to what happened in diffserv as a classic
example of people who were not interested
in making it work or finishing the standard.

The "senior" people in the IETF, who are so
fearless about tearing people they don't know
apart, lacked the guts (or the interest) to
say a word against the great Van Jacobson no
matter how much damage he did or how many times
he would play "I know best because I know more
than you but I can't tell you what I know".
He may or may not be right, but its impossible
for people to productively work on standards
with this sort of thing going on.

And in the end, the answer always seems to be
to let the group fold and do something else
rather than fix whats wrong. There are people
fighting whiny battles in public at IETF over
nothing who will not step in and fix things
that are clearly off-track or wrong.

If you want another example, look at the so-called
"policy" efforts. Based on the bad ideas of
a few influential people, the whole thing has
been knocked off the rails and re-directed
away from solving useful problems of real people
into something that few (if any) people are
going to want. (whatever year they finish).




I certainly don't mean to say the ITU is a
good approach. What I want is for the IETF
to operate like its theorically supposed to.


















netskeptic 12/4/2012 | 7:43:59 PM
re: The IP Priesthood > Lets put the historical propoganda aside. What
> the IETF may have been years ago, it isn't
> today.

Yes, and the change did happen a long time ago.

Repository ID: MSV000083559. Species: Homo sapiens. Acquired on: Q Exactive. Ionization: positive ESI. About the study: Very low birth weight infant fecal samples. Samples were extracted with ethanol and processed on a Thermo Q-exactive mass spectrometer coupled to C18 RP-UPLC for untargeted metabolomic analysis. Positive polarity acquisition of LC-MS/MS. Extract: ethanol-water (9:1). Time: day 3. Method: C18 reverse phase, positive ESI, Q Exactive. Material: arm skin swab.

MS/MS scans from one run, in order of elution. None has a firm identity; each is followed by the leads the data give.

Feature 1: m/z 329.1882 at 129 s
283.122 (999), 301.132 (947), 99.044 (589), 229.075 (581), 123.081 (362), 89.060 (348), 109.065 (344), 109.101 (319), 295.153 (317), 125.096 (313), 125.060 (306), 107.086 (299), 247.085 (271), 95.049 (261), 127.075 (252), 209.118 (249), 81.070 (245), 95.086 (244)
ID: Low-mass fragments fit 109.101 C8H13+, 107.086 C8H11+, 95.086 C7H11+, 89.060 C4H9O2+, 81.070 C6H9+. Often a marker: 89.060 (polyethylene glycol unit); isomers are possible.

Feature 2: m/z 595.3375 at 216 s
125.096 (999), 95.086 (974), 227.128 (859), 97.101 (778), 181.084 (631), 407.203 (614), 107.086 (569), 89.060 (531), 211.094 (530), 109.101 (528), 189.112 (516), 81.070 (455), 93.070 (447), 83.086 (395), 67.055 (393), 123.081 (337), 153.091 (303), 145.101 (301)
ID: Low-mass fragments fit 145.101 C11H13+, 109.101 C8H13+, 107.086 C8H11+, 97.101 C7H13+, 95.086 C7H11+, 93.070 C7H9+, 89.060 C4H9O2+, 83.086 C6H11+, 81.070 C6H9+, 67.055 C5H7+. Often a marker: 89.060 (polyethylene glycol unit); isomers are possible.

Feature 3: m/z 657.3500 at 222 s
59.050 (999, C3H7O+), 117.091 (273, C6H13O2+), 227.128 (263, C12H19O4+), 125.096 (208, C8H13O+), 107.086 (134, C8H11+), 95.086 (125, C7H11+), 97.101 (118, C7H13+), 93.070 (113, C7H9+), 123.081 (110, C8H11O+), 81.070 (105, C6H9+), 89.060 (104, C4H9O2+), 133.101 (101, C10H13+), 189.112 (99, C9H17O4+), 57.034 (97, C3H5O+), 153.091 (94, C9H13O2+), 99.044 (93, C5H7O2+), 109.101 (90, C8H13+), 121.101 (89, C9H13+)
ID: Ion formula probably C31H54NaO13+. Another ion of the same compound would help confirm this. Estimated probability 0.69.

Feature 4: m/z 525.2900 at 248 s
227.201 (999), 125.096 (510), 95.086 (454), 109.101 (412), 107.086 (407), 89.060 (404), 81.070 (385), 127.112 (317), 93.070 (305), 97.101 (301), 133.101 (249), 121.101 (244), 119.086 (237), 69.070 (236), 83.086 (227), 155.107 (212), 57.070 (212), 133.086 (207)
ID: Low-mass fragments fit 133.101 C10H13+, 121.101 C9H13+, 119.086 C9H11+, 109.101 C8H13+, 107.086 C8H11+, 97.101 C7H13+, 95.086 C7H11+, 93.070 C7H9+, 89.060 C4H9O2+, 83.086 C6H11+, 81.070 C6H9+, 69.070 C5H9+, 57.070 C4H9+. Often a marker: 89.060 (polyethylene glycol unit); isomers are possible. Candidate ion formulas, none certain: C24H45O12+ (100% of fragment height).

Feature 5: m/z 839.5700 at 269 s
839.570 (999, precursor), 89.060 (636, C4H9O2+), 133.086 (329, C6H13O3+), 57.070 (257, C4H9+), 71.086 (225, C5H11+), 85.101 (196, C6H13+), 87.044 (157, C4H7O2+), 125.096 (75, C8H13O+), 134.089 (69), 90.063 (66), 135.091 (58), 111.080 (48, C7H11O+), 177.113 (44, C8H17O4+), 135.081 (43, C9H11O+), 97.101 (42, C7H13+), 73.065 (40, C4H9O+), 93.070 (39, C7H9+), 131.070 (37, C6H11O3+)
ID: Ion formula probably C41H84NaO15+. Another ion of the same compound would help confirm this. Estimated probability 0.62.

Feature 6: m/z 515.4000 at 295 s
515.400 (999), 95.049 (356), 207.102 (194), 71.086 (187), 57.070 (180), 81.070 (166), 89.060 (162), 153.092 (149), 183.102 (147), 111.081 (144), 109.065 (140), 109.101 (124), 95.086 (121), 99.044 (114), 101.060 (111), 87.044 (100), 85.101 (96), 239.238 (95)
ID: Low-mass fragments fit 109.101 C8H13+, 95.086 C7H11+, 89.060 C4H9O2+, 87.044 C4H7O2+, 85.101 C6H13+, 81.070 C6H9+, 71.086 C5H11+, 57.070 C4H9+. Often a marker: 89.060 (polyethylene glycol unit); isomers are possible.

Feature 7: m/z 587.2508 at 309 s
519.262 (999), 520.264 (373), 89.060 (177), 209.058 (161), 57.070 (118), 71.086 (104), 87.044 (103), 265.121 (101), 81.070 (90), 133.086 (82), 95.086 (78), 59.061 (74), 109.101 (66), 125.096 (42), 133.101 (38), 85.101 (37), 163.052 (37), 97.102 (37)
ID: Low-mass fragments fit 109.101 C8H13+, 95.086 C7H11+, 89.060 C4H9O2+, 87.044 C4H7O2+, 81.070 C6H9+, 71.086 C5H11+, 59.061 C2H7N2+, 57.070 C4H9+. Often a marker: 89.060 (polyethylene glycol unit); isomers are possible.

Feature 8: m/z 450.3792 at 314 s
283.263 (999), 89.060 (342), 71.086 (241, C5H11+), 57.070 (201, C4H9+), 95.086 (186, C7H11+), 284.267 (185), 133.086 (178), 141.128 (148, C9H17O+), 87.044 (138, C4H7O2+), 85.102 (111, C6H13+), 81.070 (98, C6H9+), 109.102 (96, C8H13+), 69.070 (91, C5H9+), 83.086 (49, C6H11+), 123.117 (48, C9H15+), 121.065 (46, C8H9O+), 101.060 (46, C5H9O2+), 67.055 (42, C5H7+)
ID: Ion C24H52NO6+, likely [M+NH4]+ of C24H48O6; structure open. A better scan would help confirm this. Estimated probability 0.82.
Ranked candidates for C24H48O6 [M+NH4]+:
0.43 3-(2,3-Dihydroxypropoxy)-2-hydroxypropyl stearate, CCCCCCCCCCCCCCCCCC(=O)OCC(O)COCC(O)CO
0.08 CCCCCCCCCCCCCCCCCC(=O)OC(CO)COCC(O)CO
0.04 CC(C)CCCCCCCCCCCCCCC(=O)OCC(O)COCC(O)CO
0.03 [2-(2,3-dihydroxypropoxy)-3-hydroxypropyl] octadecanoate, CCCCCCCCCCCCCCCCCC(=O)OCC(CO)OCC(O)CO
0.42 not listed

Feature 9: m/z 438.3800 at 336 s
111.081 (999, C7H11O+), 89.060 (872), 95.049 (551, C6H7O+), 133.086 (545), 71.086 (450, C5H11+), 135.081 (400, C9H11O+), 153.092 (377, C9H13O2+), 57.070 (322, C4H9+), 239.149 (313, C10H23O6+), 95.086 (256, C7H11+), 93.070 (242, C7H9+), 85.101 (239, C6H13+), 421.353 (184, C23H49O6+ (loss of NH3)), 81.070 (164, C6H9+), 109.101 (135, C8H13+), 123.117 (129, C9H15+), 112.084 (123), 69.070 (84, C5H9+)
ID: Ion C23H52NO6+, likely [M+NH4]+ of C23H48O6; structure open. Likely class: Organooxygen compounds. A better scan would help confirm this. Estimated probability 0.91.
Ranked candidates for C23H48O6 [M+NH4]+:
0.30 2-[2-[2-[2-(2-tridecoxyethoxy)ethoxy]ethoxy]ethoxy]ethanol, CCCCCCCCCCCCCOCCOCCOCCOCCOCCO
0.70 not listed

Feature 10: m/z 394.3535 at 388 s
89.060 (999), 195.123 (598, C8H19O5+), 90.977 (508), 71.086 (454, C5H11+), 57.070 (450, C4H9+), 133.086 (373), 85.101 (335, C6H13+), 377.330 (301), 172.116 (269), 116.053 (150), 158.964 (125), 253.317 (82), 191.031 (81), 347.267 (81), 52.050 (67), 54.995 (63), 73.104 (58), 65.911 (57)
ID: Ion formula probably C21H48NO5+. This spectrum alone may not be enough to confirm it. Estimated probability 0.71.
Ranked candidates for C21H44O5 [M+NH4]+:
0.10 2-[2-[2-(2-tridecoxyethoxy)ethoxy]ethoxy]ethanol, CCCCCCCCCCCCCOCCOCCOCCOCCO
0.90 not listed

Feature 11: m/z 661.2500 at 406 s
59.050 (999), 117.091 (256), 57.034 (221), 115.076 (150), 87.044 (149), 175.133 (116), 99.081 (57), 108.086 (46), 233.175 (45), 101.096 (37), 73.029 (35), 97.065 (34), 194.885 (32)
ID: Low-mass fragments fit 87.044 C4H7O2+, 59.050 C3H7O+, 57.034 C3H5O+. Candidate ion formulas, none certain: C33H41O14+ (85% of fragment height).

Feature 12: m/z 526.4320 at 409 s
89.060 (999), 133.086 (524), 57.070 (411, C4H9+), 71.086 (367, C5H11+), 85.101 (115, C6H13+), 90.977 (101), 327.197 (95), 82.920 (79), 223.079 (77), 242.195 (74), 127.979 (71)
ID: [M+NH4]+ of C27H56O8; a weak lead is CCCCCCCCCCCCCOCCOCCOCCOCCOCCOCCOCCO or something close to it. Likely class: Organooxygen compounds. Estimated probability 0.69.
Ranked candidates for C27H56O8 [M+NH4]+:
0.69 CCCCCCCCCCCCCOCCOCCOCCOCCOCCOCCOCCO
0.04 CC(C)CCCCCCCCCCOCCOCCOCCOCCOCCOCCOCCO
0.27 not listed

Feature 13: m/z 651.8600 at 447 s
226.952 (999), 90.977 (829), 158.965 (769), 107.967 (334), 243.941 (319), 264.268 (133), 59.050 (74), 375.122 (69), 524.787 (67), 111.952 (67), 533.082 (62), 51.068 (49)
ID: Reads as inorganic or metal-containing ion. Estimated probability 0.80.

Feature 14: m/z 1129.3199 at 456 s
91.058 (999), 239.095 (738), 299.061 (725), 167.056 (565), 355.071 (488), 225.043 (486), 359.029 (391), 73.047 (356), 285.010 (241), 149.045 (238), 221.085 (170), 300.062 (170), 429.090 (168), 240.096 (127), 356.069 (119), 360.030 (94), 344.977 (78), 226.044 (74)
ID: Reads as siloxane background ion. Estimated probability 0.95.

At the same time other standard organizations are even worse (e.g. ATM Forum).

So, I suspect that it is going to be a reformation indeed.

Thanks,

Netskeptic


nonobvious 12/4/2012 | 7:43:56 PM
re: The IP Priesthood I think at this point most people realize that the IETF has degenerated into a forum for industry deadbeats to spew endless smart-sounding drivel in support of inflated option packages, resumes, and egos.
Bumper_car 12/4/2012 | 7:43:36 PM
re: The IP Priesthood Designing and building supportable routed networks has for years been and remains more of an art form than a science. The complexities of application/user usage and loading while trying to provide some level of system/circuit failure protection remains too complex for computers to model properly, particularly for large networks. Many of inherent characteristics of the interworkiing between the complex "circuits", the Ethernet LANs, and the routing protocols are undocumented and have to be infered by people with many years of experience in building large networks.

There is a saying about the definition of a data networking professional: Some one that has been around long enough to have "screwed up" and seen enough "screw ups" to know what not to do. The problem with most of the younger people (including those at startups) is that they do not know what to avoid. There are some briliant people out there that are trying to design and code network protocols, they just don't have the experience.

Having a doctorate in data communications, math or some other "science" can and never will substitue for experience. More than anything else, what the IETF is currently suffering from is a lack of experience. They don't know what not to do.
tony1athome 12/4/2012 | 7:43:32 PM
re: The IP Priesthood Would you sacrifice your liver and various, um, important organs for Tony Li power?
------------------------------------

Trust me, it's not worth it.

Tony